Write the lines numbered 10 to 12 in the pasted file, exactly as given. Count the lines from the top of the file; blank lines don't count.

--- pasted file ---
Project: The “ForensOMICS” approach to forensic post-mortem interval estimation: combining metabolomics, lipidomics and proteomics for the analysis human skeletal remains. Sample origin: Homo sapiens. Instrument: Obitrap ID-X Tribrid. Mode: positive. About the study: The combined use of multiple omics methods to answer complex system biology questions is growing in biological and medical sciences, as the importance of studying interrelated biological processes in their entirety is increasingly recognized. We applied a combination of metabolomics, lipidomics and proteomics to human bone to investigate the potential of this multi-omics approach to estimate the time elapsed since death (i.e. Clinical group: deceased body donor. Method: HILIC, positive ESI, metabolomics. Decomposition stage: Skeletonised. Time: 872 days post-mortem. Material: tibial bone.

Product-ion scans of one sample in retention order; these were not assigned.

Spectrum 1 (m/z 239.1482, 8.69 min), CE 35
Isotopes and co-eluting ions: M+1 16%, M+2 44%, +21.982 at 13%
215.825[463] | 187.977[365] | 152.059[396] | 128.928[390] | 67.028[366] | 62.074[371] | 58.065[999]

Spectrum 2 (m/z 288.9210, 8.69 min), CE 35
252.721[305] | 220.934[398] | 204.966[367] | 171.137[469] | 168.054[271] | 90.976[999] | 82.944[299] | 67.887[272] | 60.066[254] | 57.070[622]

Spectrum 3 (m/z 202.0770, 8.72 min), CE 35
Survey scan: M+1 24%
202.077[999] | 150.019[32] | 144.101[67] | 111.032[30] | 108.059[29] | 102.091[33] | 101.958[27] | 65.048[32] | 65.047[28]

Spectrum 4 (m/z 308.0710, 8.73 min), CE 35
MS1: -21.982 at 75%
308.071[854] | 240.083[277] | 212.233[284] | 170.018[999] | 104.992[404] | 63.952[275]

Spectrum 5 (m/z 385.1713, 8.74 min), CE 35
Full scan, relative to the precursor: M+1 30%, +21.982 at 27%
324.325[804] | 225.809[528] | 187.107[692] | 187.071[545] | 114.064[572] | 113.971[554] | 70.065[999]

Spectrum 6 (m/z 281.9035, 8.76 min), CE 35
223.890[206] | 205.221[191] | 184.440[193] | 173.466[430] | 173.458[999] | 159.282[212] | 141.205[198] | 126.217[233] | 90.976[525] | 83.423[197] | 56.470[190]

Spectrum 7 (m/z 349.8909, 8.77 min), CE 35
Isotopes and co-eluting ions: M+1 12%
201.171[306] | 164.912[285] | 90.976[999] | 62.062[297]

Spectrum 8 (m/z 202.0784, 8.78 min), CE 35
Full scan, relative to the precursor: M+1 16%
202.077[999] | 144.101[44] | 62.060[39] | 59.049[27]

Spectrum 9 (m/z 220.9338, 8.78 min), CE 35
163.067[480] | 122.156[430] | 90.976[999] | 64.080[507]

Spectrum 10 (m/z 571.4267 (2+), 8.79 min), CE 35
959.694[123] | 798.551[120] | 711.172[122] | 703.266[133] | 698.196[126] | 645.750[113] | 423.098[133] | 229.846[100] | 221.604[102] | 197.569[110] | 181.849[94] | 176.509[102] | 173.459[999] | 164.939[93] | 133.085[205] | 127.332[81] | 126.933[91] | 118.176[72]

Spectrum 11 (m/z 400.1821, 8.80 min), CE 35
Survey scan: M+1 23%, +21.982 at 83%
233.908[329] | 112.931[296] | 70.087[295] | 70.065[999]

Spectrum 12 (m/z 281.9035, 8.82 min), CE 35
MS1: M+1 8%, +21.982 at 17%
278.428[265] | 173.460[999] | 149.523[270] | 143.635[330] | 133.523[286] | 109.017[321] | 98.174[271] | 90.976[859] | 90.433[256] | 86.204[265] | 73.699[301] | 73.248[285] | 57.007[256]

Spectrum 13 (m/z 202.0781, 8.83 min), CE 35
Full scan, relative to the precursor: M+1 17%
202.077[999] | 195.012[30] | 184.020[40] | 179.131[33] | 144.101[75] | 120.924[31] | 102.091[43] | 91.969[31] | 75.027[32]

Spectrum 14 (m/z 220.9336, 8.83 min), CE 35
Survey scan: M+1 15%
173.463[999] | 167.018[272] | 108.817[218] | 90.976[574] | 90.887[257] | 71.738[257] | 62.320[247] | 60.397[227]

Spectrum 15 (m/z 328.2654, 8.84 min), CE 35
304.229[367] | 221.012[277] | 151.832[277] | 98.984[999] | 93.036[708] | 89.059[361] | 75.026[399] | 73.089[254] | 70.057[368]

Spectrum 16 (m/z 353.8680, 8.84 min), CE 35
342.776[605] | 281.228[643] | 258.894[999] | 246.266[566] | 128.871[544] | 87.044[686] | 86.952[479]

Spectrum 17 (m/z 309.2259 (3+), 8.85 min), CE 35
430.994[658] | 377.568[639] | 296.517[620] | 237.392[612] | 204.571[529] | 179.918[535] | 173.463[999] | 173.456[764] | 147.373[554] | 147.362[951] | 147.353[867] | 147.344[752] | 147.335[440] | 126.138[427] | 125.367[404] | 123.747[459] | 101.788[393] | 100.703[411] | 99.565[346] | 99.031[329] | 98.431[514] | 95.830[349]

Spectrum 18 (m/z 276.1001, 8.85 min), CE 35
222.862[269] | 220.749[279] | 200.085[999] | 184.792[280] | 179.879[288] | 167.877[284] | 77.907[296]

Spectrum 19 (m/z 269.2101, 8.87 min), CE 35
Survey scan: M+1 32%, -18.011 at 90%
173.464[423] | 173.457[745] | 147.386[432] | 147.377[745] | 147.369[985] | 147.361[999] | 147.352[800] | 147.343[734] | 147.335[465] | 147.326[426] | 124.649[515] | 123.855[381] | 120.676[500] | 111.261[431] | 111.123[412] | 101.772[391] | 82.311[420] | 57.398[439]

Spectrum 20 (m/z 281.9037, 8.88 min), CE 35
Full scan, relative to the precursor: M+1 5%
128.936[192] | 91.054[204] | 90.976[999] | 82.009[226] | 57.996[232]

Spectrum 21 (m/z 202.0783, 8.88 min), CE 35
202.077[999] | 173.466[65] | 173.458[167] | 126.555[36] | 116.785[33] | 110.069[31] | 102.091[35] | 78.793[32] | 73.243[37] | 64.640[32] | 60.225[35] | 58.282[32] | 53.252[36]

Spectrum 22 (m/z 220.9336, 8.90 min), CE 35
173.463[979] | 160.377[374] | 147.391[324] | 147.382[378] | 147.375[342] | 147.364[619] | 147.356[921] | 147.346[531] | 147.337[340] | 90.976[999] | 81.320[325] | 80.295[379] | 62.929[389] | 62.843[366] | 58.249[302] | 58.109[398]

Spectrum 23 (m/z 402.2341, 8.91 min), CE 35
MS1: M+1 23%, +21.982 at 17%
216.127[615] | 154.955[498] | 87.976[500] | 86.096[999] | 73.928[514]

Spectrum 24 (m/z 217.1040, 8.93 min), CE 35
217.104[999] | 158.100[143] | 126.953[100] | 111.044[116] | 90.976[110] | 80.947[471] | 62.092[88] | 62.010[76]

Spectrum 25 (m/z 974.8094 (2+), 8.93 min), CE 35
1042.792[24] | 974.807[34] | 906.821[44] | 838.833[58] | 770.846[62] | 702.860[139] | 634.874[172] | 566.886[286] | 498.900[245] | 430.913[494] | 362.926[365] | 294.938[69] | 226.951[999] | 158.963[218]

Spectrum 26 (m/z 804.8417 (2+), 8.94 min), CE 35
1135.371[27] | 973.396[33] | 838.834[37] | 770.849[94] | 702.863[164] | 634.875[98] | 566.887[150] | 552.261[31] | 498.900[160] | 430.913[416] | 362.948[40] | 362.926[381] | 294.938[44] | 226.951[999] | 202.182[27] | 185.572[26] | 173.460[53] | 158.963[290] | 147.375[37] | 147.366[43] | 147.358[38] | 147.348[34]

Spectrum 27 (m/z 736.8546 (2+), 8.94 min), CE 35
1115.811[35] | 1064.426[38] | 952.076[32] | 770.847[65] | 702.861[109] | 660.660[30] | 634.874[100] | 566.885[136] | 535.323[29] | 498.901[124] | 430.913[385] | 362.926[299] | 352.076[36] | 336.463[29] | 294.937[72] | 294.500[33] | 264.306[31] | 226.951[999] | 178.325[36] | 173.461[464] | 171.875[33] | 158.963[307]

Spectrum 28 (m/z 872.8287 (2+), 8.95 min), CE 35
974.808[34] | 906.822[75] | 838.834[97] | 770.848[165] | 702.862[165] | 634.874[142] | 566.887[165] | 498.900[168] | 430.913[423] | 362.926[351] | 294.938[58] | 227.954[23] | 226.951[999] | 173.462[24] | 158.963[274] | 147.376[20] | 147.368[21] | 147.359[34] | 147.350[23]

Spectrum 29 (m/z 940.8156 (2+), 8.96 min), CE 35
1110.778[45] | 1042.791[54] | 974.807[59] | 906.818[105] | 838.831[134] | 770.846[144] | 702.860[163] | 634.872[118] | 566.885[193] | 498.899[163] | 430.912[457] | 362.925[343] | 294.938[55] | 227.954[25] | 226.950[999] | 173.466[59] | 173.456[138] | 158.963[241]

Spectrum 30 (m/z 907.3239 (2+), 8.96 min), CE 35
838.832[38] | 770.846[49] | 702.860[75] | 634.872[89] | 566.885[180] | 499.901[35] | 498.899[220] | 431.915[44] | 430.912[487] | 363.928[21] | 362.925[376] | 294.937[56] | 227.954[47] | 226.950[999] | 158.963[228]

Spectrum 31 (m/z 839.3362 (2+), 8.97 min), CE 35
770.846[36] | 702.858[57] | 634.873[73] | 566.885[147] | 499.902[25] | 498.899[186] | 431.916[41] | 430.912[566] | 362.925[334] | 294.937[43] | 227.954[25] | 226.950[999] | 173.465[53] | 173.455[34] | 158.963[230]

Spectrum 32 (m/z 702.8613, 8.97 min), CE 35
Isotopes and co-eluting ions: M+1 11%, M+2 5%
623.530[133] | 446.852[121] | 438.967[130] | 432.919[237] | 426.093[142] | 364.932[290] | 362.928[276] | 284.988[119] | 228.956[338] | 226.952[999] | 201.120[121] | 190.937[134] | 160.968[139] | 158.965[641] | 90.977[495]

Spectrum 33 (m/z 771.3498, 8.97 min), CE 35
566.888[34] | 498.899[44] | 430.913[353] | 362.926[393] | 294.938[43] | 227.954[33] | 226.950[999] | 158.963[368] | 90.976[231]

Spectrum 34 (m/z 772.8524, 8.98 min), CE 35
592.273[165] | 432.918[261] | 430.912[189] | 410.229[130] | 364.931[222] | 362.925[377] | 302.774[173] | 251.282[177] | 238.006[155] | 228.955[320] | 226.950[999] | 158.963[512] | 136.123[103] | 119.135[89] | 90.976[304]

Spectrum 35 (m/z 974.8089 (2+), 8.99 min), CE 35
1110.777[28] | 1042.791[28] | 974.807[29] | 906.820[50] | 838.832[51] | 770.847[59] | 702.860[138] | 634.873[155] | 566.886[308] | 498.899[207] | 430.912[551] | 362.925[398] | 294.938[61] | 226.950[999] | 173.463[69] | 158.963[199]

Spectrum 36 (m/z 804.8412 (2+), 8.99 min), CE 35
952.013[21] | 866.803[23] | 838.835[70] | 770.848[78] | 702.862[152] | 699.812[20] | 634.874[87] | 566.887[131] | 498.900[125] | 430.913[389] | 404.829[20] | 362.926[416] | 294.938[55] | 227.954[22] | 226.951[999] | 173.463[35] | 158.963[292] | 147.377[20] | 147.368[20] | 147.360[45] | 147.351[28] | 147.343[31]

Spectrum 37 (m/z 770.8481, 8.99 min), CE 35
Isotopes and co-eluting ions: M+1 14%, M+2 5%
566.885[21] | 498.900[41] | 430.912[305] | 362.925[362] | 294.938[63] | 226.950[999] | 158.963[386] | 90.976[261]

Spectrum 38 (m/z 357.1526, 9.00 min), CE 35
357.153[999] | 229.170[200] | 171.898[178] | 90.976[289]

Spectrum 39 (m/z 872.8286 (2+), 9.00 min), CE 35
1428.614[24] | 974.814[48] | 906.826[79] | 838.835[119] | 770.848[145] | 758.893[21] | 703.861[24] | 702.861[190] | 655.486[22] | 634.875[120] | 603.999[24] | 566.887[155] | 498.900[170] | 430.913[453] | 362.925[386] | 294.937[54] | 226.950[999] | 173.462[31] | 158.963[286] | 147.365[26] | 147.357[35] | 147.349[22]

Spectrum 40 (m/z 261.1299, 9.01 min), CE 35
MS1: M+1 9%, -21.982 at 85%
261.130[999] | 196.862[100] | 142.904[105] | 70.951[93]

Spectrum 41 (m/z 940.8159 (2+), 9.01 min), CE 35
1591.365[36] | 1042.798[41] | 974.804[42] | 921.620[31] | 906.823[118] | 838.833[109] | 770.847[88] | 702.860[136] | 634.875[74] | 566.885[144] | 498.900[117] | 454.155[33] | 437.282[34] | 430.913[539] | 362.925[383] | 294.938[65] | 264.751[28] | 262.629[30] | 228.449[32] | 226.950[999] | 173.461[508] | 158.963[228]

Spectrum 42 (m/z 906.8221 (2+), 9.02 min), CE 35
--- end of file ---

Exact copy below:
202.077[999] | 150.019[32] | 144.101[67] | 111.032[30] | 108.059[29] | 102.091[33] | 101.958[27] | 65.048[32] | 65.047[28]

Spectrum 4 (m/z 308.0710, 8.73 min), CE 35
MS1: -21.982 at 75%